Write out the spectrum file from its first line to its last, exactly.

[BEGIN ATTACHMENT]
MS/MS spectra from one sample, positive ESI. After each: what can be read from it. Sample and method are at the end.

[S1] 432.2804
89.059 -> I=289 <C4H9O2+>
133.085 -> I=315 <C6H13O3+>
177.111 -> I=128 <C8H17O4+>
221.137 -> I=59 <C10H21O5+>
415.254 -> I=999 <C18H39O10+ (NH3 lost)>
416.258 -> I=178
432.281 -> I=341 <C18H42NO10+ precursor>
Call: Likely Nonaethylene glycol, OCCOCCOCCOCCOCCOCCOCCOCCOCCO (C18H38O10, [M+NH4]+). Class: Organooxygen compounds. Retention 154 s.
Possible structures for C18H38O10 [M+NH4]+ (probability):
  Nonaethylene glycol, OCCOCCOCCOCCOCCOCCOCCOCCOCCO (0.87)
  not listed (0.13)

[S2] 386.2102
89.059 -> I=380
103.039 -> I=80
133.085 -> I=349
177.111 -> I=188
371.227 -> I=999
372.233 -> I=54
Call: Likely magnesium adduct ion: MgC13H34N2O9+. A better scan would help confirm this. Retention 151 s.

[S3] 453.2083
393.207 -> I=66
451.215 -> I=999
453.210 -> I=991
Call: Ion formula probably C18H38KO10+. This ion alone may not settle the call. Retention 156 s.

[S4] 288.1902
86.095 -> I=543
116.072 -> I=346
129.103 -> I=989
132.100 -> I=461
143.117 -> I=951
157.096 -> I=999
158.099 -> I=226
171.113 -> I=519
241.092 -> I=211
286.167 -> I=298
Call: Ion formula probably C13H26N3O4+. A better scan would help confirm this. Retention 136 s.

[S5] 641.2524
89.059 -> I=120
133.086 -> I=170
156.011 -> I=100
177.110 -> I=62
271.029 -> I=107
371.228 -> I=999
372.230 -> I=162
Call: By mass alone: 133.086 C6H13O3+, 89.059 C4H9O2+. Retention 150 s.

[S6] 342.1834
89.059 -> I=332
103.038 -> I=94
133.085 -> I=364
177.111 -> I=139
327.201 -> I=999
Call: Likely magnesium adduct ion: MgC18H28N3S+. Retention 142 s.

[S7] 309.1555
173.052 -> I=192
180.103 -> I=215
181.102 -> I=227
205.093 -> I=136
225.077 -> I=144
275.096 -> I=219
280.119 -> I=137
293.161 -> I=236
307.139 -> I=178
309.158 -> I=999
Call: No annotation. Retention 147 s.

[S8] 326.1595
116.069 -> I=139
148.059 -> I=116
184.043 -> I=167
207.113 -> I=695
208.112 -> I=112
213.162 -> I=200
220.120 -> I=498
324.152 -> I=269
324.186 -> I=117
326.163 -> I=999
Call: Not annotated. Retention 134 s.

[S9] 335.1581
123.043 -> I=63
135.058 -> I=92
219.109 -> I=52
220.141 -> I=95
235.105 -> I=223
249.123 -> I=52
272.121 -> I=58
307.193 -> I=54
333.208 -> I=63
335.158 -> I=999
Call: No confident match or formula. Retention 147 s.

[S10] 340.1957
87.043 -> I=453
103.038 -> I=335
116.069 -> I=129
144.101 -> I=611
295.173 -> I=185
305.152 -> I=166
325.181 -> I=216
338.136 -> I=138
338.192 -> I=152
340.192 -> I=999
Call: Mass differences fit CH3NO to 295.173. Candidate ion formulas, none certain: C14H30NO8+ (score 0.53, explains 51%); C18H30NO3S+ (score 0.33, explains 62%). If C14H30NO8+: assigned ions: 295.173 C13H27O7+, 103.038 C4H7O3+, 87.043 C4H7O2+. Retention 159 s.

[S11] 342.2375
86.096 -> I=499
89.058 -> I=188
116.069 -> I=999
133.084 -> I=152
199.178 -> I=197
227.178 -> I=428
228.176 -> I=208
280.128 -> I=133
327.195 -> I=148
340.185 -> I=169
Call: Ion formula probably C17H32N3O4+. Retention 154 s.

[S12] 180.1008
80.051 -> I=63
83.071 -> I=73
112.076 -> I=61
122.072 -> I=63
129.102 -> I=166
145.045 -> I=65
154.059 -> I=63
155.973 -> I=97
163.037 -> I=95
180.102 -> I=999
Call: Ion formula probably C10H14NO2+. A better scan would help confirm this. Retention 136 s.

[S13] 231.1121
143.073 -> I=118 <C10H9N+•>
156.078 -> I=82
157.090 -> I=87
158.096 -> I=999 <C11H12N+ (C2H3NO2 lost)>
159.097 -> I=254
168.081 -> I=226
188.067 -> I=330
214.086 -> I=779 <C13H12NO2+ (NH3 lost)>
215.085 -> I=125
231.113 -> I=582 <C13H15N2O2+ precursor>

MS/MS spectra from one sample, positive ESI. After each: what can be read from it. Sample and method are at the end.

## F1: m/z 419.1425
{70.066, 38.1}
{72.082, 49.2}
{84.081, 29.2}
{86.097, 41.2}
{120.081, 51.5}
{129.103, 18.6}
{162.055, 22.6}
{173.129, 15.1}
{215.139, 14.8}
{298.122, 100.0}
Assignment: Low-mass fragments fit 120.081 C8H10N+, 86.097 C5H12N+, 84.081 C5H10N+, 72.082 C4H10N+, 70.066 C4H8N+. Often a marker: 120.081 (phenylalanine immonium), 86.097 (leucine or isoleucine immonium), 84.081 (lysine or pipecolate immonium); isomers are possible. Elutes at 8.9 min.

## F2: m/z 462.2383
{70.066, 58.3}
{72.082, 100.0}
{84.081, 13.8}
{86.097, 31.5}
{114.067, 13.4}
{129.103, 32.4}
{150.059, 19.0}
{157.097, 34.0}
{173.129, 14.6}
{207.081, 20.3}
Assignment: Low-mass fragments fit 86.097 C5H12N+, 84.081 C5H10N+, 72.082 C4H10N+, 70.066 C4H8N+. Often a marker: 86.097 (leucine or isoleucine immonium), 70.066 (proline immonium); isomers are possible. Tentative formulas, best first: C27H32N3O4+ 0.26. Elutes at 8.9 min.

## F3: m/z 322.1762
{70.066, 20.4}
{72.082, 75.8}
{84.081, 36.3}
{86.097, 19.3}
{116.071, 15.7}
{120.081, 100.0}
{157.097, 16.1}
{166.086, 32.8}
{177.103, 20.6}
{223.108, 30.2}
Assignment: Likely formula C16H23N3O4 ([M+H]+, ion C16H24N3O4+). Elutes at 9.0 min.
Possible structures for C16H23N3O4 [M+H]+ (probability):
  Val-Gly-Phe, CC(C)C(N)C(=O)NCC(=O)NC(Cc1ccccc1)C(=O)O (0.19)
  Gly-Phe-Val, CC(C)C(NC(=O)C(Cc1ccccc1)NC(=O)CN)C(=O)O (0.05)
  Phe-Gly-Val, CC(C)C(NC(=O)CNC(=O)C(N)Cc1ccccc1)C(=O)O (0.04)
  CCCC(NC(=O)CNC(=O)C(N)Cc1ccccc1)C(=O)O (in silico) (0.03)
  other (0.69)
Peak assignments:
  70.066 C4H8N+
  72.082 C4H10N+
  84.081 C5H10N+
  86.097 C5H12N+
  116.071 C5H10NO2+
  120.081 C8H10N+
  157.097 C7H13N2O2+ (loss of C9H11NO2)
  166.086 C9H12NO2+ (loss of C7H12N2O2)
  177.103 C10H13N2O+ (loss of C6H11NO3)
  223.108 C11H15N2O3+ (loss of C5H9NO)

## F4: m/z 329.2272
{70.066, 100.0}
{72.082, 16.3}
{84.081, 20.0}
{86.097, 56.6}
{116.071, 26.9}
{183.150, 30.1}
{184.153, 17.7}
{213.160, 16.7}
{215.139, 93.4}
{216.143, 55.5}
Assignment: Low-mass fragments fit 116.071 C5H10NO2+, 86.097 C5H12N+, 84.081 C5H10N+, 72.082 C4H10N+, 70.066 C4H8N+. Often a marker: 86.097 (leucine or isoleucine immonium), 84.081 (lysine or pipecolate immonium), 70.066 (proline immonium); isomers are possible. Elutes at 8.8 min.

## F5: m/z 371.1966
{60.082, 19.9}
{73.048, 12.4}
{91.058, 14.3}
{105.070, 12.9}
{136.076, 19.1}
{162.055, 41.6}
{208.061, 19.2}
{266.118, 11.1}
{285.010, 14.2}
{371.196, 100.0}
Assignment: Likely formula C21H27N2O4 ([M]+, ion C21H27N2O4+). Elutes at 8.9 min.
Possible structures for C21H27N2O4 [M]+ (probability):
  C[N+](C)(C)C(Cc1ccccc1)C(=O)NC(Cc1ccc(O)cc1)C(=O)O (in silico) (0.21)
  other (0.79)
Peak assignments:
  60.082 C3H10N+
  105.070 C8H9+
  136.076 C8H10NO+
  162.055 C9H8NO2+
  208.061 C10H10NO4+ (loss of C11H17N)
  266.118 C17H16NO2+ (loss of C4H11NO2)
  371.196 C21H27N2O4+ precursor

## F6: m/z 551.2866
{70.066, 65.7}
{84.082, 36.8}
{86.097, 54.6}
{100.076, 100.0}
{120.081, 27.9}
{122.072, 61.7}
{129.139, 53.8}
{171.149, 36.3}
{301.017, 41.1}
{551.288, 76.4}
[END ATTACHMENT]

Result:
MS/MS spectra from one sample, positive ESI. After each: what can be read from it. Sample and method are at the end.

[S1] 432.2804
89.059 -> I=289 <C4H9O2+>
133.085 -> I=315 <C6H13O3+>
177.111 -> I=128 <C8H17O4+>
221.137 -> I=59 <C10H21O5+>
415.254 -> I=999 <C18H39O10+ (NH3 lost)>
416.258 -> I=178
432.281 -> I=341 <C18H42NO10+ precursor>
Call: Likely Nonaethylene glycol, OCCOCCOCCOCCOCCOCCOCCOCCOCCO (C18H38O10, [M+NH4]+). Class: Organooxygen compounds. Retention 154 s.
Possible structures for C18H38O10 [M+NH4]+ (probability):
  Nonaethylene glycol, OCCOCCOCCOCCOCCOCCOCCOCCOCCO (0.87)
  not listed (0.13)

[S2] 386.2102
89.059 -> I=380
103.039 -> I=80
133.085 -> I=349
177.111 -> I=188
371.227 -> I=999
372.233 -> I=54
Call: Likely magnesium adduct ion: MgC13H34N2O9+. A better scan would help confirm this. Retention 151 s.

[S3] 453.2083
393.207 -> I=66
451.215 -> I=999
453.210 -> I=991
Call: Ion formula probably C18H38KO10+. This ion alone may not settle the call. Retention 156 s.

[S4] 288.1902
86.095 -> I=543
116.072 -> I=346
129.103 -> I=989
132.100 -> I=461
143.117 -> I=951
157.096 -> I=999
158.099 -> I=226
171.113 -> I=519
241.092 -> I=211
286.167 -> I=298
Call: Ion formula probably C13H26N3O4+. A better scan would help confirm this. Retention 136 s.

[S5] 641.2524
89.059 -> I=120
133.086 -> I=170
156.011 -> I=100
177.110 -> I=62
271.029 -> I=107
371.228 -> I=999
372.230 -> I=162
Call: By mass alone: 133.086 C6H13O3+, 89.059 C4H9O2+. Retention 150 s.

[S6] 342.1834
89.059 -> I=332
103.038 -> I=94
133.085 -> I=364
177.111 -> I=139
327.201 -> I=999
Call: Likely magnesium adduct ion: MgC18H28N3S+. Retention 142 s.

[S7] 309.1555
173.052 -> I=192
180.103 -> I=215
181.102 -> I=227
205.093 -> I=136
225.077 -> I=144
275.096 -> I=219
280.119 -> I=137
293.161 -> I=236
307.139 -> I=178
309.158 -> I=999
Call: No annotation. Retention 147 s.

[S8] 326.1595
116.069 -> I=139
148.059 -> I=116
184.043 -> I=167
207.113 -> I=695
208.112 -> I=112
213.162 -> I=200
220.120 -> I=498
324.152 -> I=269
324.186 -> I=117
326.163 -> I=999
Call: Not annotated. Retention 134 s.

[S9] 335.1581
123.043 -> I=63
135.058 -> I=92
219.109 -> I=52
220.141 -> I=95
235.105 -> I=223
249.123 -> I=52
272.121 -> I=58
307.193 -> I=54
333.208 -> I=63
335.158 -> I=999
Call: No confident match or formula. Retention 147 s.

[S10] 340.1957
87.043 -> I=453
103.038 -> I=335
116.069 -> I=129
144.101 -> I=611
295.173 -> I=185
305.152 -> I=166
325.181 -> I=216
338.136 -> I=138
338.192 -> I=152
340.192 -> I=999
Call: Mass differences fit CH3NO to 295.173. Candidate ion formulas, none certain: C14H30NO8+ (score 0.53, explains 51%); C18H30NO3S+ (score 0.33, explains 62%). If C14H30NO8+: assigned ions: 295.173 C13H27O7+, 103.038 C4H7O3+, 87.043 C4H7O2+. Retention 159 s.

[S11] 342.2375
86.096 -> I=499
89.058 -> I=188
116.069 -> I=999
133.084 -> I=152
199.178 -> I=197
227.178 -> I=428
228.176 -> I=208
280.128 -> I=133
327.195 -> I=148
340.185 -> I=169
Call: Ion formula probably C17H32N3O4+. Retention 154 s.

[S12] 180.1008
80.051 -> I=63
83.071 -> I=73
112.076 -> I=61
122.072 -> I=63
129.102 -> I=166
145.045 -> I=65
154.059 -> I=63
155.973 -> I=97
163.037 -> I=95
180.102 -> I=999
Call: Ion formula probably C10H14NO2+. A better scan would help confirm this. Retention 136 s.

[S13] 231.1121
143.073 -> I=118 <C10H9N+•>
156.078 -> I=82
157.090 -> I=87
158.096 -> I=999 <C11H12N+ (C2H3NO2 lost)>
159.097 -> I=254
168.081 -> I=226
188.067 -> I=330
214.086 -> I=779 <C13H12NO2+ (NH3 lost)>
215.085 -> I=125
231.113 -> I=582 <C13H15N2O2+ precursor>

MS/MS spectra from one sample, positive ESI. After each: what can be read from it. Sample and method are at the end.

## F1: m/z 419.1425
{70.066, 38.1}
{72.082, 49.2}
{84.081, 29.2}
{86.097, 41.2}
{120.081, 51.5}
{129.103, 18.6}
{162.055, 22.6}
{173.129, 15.1}
{215.139, 14.8}
{298.122, 100.0}
Assignment: Low-mass fragments fit 120.081 C8H10N+, 86.097 C5H12N+, 84.081 C5H10N+, 72.082 C4H10N+, 70.066 C4H8N+. Often a marker: 120.081 (phenylalanine immonium), 86.097 (leucine or isoleucine immonium), 84.081 (lysine or pipecolate immonium); isomers are possible. Elutes at 8.9 min.

## F2: m/z 462.2383
{70.066, 58.3}
{72.082, 100.0}
{84.081, 13.8}
{86.097, 31.5}
{114.067, 13.4}
{129.103, 32.4}
{150.059, 19.0}
{157.097, 34.0}
{173.129, 14.6}
{207.081, 20.3}
Assignment: Low-mass fragments fit 86.097 C5H12N+, 84.081 C5H10N+, 72.082 C4H10N+, 70.066 C4H8N+. Often a marker: 86.097 (leucine or isoleucine immonium), 70.066 (proline immonium); isomers are possible. Tentative formulas, best first: C27H32N3O4+ 0.26. Elutes at 8.9 min.

## F3: m/z 322.1762
{70.066, 20.4}
{72.082, 75.8}
{84.081, 36.3}
{86.097, 19.3}
{116.071, 15.7}
{120.081, 100.0}
{157.097, 16.1}
{166.086, 32.8}
{177.103, 20.6}
{223.108, 30.2}
Assignment: Likely formula C16H23N3O4 ([M+H]+, ion C16H24N3O4+). Elutes at 9.0 min.
Possible structures for C16H23N3O4 [M+H]+ (probability):
  Val-Gly-Phe, CC(C)C(N)C(=O)NCC(=O)NC(Cc1ccccc1)C(=O)O (0.19)
  Gly-Phe-Val, CC(C)C(NC(=O)C(Cc1ccccc1)NC(=O)CN)C(=O)O (0.05)
  Phe-Gly-Val, CC(C)C(NC(=O)CNC(=O)C(N)Cc1ccccc1)C(=O)O (0.04)
  CCCC(NC(=O)CNC(=O)C(N)Cc1ccccc1)C(=O)O (in silico) (0.03)
  other (0.69)
Peak assignments:
  70.066 C4H8N+
  72.082 C4H10N+
  84.081 C5H10N+
  86.097 C5H12N+
  116.071 C5H10NO2+
  120.081 C8H10N+
  157.097 C7H13N2O2+ (loss of C9H11NO2)
  166.086 C9H12NO2+ (loss of C7H12N2O2)
  177.103 C10H13N2O+ (loss of C6H11NO3)
  223.108 C11H15N2O3+ (loss of C5H9NO)

## F4: m/z 329.2272
{70.066, 100.0}
{72.082, 16.3}
{84.081, 20.0}
{86.097, 56.6}
{116.071, 26.9}
{183.150, 30.1}
{184.153, 17.7}
{213.160, 16.7}
{215.139, 93.4}
{216.143, 55.5}
Assignment: Low-mass fragments fit 116.071 C5H10NO2+, 86.097 C5H12N+, 84.081 C5H10N+, 72.082 C4H10N+, 70.066 C4H8N+. Often a marker: 86.097 (leucine or isoleucine immonium), 84.081 (lysine or pipecolate immonium), 70.066 (proline immonium); isomers are possible. Elutes at 8.8 min.

## F5: m/z 371.1966
{60.082, 19.9}
{73.048, 12.4}
{91.058, 14.3}
{105.070, 12.9}
{136.076, 19.1}
{162.055, 41.6}
{208.061, 19.2}
{266.118, 11.1}
{285.010, 14.2}
{371.196, 100.0}
Assignment: Likely formula C21H27N2O4 ([M]+, ion C21H27N2O4+). Elutes at 8.9 min.
Possible structures for C21H27N2O4 [M]+ (probability):
  C[N+](C)(C)C(Cc1ccccc1)C(=O)NC(Cc1ccc(O)cc1)C(=O)O (in silico) (0.21)
  other (0.79)
Peak assignments:
  60.082 C3H10N+
  105.070 C8H9+
  136.076 C8H10NO+
  162.055 C9H8NO2+
  208.061 C10H10NO4+ (loss of C11H17N)
  266.118 C17H16NO2+ (loss of C4H11NO2)
  371.196 C21H27N2O4+ precursor

## F6: m/z 551.2866
{70.066, 65.7}
{84.082, 36.8}
{86.097, 54.6}
{100.076, 100.0}
{120.081, 27.9}
{122.072, 61.7}
{129.139, 53.8}
{171.149, 36.3}
{301.017, 41.1}
{551.288, 76.4}